The relationship between a mentor and his student goes much further than the simple training period of a few years. It is an intellectual union that connects with a tradition that goes back, at least in the West, to the first universities.
It is truly a torch that has been passed from person to person for generations, that has been essential to the Scientific Revolution and that has benefited society ever since.
The first formal steps were taken between the 12th and 13th centuries and were based on three processes: the rediscovery of the classicism of Antiquity due to the systematic translation of Hellenic and Arabic texts, the founding of universities and the appearance of thinkers who incorporated the Aristotelian knowledge, transforming the curriculum inherited from the Roman Empire, which distinguished between the trivium (grammar, dialectic, rhetoric) and the quadrivium (arithmetic, music, geometry, astronomy). Medicine, law, and theology were considered separate disciplines.
Previously, some episcopal sees had housed schools, but then a certain specialization emerged: philosophy-theology in Paris or Oxford; law in Bologna, Pavia or Ravenna and medicine in Salerno.
Furthermore, the political fragmentation of Northern Italy and its urban development favored the emergence of communal schools. Thus, the studies of law of Bologna appeared in 1088, acquiring letter of nature the University in 1119; Paris, Oxford and Modena were founded in the 12th century; Palencia, Cambridge, Salamanca, Montpellier, Padua, Naples and Toulouse, at the beginning of the 13th century.
Political and religious independence
They are unique institutions , with a corporate structure based on Roman law, which provided independence from political and religious power and control of the academic curriculum.
The beginning of the use of modern logic and natural philosophy can be placed from the twelfth century with Hugo de St. Victor, John of Salisbury, Thierry de Chartres and Adelard of Bath. They all developed a rational attitude and rejected the principle of authority.
Aristotle’s work played an essential role in this process and his influence began through the Toledo School of Translators and the teachings of Alberto Magno and Tomás de Aquino.
The scholastic method ( scholasticus in Latin, σχολαστικός in Greek), which possibly appeared with Anselm of Canterbury or Pedro Abelard, and in any case in Paris, emphasized dialectical reasoning and consisted of comments and questions centered on Aristotle’s texts: the disputatio ordinary , generally held once a week, and the disputatio de quolibet , a true intellectual tournament. Aristotle and scholasticism dominated the European academic sphere until the seventeenth century.
Roger Bacon, already in the thirteenth century, promoted a new form of knowledge based essentially on experience and rational thought. According to him, “all sciences are connected; They give each other material help as parts of a great whole, each doing their own work, not for themselves, but for the other parts. as the eye guides the body and the foot supports it and guides it from one place to another. ”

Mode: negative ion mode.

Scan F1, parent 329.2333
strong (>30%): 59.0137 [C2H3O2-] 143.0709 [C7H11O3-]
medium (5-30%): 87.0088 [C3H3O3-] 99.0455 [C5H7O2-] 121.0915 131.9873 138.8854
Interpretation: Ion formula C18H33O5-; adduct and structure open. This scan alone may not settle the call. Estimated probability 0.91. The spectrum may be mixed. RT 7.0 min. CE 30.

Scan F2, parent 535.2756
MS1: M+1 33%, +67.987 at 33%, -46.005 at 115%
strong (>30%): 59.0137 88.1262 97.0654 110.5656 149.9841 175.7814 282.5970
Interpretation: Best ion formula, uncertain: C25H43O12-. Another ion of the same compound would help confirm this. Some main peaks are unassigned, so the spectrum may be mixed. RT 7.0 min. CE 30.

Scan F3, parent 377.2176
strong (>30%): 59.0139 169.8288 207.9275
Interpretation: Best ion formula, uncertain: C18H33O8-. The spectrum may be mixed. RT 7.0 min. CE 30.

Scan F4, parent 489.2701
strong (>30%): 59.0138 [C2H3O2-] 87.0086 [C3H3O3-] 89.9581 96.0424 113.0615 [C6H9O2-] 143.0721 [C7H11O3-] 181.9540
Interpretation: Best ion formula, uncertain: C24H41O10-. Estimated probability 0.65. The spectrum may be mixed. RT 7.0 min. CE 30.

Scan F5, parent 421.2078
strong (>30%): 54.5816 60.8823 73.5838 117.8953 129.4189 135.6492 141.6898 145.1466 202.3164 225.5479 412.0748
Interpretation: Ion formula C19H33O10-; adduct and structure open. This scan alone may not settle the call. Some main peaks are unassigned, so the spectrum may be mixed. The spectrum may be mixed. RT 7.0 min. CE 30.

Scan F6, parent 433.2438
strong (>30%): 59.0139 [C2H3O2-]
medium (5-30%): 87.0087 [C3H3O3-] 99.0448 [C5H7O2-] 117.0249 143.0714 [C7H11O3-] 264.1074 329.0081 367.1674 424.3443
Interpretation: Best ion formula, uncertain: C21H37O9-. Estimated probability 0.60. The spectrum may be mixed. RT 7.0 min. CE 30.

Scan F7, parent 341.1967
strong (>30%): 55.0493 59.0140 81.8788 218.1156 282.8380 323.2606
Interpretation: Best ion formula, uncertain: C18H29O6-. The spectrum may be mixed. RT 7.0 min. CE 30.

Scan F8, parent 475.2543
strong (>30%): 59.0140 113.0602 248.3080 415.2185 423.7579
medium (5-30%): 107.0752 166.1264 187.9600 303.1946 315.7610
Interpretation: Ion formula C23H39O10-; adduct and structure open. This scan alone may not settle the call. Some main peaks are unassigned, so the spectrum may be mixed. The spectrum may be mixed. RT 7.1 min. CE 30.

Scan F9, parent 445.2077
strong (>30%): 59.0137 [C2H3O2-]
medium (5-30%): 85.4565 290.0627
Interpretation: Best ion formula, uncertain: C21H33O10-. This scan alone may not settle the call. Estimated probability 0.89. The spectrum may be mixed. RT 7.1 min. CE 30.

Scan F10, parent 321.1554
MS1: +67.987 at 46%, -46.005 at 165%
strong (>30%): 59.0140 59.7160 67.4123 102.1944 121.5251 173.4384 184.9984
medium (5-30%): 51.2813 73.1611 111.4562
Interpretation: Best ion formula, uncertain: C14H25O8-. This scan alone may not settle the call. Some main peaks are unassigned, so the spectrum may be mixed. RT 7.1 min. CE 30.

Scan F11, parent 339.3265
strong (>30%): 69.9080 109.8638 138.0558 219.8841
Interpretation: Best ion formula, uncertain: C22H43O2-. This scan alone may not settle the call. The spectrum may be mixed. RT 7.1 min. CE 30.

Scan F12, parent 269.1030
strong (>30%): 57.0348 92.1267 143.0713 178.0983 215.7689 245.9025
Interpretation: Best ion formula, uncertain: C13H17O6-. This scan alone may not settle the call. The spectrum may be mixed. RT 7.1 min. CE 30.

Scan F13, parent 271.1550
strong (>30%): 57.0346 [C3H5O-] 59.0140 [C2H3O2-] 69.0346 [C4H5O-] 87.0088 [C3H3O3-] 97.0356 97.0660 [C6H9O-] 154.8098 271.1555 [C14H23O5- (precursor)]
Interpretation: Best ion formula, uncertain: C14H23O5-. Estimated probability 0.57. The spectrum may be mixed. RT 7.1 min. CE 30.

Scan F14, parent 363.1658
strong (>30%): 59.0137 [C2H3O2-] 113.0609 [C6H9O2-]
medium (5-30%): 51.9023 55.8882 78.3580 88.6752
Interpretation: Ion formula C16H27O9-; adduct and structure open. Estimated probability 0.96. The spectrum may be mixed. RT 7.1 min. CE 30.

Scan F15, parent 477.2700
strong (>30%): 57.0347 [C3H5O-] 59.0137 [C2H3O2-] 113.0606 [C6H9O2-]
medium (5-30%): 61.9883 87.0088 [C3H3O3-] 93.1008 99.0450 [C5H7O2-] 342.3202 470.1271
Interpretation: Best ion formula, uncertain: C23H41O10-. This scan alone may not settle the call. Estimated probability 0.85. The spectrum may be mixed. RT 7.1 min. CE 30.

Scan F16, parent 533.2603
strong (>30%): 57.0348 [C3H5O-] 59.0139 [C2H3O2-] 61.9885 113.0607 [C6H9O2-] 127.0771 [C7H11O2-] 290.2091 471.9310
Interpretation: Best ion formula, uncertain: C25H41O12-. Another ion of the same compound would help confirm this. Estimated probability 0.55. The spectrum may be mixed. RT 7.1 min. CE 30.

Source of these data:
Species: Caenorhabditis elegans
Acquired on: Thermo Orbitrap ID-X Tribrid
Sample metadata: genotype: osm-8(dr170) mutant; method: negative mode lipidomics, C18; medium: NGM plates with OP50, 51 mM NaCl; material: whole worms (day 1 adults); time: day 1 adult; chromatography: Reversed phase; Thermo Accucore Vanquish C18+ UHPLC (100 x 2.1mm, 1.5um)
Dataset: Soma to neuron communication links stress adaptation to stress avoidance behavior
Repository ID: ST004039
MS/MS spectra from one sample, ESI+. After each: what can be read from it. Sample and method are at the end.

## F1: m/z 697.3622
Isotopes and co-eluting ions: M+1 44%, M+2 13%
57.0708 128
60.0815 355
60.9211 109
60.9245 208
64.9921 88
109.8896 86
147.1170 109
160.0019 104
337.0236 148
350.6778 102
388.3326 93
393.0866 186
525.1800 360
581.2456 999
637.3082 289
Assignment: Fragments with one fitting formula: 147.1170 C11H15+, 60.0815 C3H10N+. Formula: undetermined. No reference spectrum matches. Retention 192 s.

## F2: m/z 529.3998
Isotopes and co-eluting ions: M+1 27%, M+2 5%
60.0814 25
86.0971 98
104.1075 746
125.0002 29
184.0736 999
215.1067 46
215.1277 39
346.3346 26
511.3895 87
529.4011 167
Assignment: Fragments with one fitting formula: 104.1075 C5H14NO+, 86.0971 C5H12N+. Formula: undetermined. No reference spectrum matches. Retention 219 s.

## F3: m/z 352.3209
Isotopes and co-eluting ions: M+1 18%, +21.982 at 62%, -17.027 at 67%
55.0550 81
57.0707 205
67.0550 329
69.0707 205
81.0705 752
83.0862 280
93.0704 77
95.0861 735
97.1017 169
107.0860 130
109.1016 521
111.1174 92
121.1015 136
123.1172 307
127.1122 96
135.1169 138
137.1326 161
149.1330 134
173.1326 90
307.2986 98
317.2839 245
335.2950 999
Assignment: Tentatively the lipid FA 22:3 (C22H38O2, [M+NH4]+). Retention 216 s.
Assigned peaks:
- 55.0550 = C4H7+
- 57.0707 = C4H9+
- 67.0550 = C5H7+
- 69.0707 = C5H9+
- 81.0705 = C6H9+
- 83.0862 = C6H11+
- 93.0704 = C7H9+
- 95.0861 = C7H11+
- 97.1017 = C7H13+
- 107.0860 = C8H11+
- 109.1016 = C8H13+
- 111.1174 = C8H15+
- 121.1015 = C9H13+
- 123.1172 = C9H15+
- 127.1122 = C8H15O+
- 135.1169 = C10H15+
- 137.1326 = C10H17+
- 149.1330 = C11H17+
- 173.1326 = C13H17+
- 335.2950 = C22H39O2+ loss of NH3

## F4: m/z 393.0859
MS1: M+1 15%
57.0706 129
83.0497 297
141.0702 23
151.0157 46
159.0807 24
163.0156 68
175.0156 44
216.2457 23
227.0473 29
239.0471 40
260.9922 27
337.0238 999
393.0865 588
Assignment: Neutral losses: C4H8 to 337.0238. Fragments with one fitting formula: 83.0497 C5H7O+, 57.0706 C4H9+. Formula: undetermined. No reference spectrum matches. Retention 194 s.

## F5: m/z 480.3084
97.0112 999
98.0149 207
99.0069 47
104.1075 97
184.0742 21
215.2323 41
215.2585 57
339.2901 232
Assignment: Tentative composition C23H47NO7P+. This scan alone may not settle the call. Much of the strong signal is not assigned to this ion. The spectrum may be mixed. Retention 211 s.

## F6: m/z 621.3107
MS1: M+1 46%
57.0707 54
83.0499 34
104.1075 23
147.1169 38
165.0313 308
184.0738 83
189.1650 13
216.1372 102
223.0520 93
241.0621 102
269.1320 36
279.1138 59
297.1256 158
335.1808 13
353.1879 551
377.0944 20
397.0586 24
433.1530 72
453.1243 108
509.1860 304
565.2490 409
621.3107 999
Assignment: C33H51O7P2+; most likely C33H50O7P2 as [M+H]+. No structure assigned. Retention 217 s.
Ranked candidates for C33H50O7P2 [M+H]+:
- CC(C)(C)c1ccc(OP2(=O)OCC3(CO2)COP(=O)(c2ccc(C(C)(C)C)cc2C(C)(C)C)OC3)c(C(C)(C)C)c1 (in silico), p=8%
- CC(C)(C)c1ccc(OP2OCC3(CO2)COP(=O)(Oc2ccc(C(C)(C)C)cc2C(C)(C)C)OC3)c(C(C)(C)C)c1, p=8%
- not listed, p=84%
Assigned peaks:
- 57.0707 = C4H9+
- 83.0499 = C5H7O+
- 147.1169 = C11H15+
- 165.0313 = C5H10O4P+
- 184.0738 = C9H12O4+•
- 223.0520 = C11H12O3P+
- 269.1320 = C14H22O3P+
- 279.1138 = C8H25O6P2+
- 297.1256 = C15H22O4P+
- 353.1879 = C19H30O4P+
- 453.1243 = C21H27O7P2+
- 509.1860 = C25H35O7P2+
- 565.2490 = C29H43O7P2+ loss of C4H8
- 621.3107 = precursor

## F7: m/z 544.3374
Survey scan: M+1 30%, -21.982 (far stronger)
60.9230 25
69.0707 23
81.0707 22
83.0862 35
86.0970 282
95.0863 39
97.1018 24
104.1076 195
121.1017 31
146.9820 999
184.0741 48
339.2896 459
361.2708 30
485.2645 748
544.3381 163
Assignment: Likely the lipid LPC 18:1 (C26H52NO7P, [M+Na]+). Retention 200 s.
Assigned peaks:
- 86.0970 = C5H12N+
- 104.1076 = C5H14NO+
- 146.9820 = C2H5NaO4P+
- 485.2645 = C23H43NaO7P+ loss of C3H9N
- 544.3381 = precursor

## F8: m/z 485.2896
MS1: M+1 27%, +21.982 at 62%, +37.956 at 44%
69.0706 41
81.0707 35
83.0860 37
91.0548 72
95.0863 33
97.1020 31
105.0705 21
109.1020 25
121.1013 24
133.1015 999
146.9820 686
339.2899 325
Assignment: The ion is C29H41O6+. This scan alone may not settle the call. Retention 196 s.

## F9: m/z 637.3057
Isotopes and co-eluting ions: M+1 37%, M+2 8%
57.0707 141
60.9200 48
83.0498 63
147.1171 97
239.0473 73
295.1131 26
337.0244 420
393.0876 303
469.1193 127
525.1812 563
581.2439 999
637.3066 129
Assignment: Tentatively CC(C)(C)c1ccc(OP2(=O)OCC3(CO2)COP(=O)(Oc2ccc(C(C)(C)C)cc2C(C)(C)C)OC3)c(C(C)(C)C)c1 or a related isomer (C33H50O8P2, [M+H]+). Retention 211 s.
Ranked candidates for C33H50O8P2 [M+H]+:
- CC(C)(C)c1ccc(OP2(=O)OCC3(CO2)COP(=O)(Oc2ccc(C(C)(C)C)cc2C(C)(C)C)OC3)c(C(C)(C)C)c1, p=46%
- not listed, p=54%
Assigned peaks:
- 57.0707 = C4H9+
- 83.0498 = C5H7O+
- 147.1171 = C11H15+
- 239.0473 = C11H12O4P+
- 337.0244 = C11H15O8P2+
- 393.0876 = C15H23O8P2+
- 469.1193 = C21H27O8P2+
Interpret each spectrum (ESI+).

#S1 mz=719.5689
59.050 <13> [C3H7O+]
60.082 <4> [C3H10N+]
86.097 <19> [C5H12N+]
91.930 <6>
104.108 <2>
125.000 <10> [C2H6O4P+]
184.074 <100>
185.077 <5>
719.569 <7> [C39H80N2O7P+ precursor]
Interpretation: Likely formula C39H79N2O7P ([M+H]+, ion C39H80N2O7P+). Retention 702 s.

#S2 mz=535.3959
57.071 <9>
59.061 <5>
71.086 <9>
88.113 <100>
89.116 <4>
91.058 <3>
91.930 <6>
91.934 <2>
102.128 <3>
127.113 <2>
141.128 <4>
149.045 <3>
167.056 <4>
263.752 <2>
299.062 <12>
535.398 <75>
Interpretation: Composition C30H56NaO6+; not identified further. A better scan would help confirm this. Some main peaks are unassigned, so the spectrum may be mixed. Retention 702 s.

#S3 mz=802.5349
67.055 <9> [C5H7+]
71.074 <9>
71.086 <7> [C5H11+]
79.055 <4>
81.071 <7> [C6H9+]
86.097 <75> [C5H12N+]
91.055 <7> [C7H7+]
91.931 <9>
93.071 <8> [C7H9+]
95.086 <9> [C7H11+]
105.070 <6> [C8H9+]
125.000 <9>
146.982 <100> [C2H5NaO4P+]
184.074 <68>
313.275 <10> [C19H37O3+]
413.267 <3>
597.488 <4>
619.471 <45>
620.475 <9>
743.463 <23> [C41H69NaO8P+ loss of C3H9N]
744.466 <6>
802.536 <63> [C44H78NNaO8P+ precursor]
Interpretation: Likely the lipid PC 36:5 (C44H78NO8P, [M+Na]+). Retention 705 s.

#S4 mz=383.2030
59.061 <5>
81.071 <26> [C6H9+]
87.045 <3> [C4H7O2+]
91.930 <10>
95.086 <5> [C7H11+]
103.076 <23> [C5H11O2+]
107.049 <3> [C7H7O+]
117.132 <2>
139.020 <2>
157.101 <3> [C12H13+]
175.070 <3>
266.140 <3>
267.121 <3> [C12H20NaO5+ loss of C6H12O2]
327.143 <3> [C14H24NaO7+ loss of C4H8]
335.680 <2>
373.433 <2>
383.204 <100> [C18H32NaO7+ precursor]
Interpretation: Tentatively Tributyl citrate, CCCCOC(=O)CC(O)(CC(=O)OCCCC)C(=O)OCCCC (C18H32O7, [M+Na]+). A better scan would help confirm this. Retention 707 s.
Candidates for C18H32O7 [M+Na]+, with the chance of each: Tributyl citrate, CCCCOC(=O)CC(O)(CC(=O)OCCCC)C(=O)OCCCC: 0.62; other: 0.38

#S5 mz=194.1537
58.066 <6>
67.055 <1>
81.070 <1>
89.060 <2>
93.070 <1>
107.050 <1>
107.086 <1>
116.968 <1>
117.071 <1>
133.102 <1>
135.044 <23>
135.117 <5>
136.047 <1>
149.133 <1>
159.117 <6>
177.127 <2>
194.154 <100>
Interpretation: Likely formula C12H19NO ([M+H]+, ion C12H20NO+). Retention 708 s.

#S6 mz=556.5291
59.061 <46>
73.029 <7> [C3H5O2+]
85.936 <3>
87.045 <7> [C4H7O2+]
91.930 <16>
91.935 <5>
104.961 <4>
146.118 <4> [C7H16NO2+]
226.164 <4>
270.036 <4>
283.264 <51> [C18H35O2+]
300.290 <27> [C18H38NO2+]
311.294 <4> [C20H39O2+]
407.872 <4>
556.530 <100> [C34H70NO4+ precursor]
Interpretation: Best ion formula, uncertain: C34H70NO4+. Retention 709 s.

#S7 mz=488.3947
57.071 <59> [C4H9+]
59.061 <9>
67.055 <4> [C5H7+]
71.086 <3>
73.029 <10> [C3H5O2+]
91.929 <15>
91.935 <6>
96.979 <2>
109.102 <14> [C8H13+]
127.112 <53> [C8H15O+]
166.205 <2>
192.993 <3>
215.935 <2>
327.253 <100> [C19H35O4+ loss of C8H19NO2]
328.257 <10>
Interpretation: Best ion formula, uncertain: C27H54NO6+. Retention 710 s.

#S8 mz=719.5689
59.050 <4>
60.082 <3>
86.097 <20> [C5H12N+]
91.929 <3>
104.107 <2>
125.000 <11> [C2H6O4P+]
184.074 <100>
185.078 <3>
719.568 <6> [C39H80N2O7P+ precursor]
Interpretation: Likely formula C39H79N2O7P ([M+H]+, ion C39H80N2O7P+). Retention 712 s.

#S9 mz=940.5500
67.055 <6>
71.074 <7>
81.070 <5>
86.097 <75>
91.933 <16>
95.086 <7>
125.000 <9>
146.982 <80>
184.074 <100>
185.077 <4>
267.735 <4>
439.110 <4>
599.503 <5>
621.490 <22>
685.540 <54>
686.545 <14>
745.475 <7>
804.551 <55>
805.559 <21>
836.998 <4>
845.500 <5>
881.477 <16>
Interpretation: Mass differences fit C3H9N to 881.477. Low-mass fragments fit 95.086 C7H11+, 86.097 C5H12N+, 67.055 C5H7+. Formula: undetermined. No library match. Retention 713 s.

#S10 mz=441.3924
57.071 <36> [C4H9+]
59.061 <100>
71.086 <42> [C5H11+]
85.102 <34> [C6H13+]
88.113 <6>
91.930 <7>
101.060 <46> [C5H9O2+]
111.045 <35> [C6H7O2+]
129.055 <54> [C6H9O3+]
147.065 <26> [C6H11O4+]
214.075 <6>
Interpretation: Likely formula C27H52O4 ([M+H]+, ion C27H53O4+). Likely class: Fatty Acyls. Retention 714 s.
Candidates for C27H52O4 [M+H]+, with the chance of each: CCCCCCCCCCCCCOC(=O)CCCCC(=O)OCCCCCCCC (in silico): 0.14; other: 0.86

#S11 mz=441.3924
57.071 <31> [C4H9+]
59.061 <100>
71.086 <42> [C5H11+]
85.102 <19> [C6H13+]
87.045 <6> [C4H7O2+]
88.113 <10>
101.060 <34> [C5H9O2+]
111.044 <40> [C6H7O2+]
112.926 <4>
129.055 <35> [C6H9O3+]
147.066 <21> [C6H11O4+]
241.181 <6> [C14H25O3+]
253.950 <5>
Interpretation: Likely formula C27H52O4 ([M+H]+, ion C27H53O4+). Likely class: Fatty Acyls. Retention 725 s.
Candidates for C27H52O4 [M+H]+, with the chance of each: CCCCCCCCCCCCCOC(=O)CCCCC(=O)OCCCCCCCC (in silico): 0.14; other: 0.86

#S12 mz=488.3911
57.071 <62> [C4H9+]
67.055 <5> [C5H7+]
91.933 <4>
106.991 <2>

With the Renaissance , the flow of knowledge from the Byzantine Empire and the appearance of the printing press led to a true intellectual explosion in Europe.
Understand the universe
Aristotle’s authority was affected by a new attitude and a series of discoveries that questioned Aristotelian cosmology: the heliocentrism of Copernicus , when he published De revolutionibus in 1543; the comet of 1577 and the nova stars of 1572 or 1604 , studied by Tycho Brahe, Jerónimo Muñoz or Johannes Kepler, among others, who demonstrated that the celestial spheres could not be crystalline nor the sky was immutable. Also Kepler’s rejection of the circular orbits of the planets or the discoveries made by Galileo Galilei with the telescope.
Finally, Aristotle’s cosmology would be replaced by the conception of the Universe based on Isaac Newton’s Law of Gravitation . Since then, our ability to understand our Universe and everything that happens in it has accelerated.
The light of the way
The University has been and is an essential place for the expansion of knowledge, the formation of integral citizens and new generations of intellectuals, in the broadest sense. In fact, for each member of the academic community there is a sequence formed by links between mentors and students that links them with a series of scholars from the past.
When we talk about the torch of knowledge that is transmitted from generation to generation, it is not just an illustrative metaphor.
It is a light that illuminates the path of societies, a complicated and delicate process that has involved multiple men and women. A process that, with its defects, has benefited us all and has contributed in an essential way to the well-being in which we live.
As a corollary, and thinking about the future of this chain that extends over time, it is our responsibility to transmit and increase this extraordinary cultural legacy. Transnational exchange programs such as Erasmus or Fulbright continue to be essential in this process of training, creation and transmission of knowledge.
Author Bio: David Barrado Navascués is Astrophysical Research Professor at Astrobiology Center (INTA-CSIC)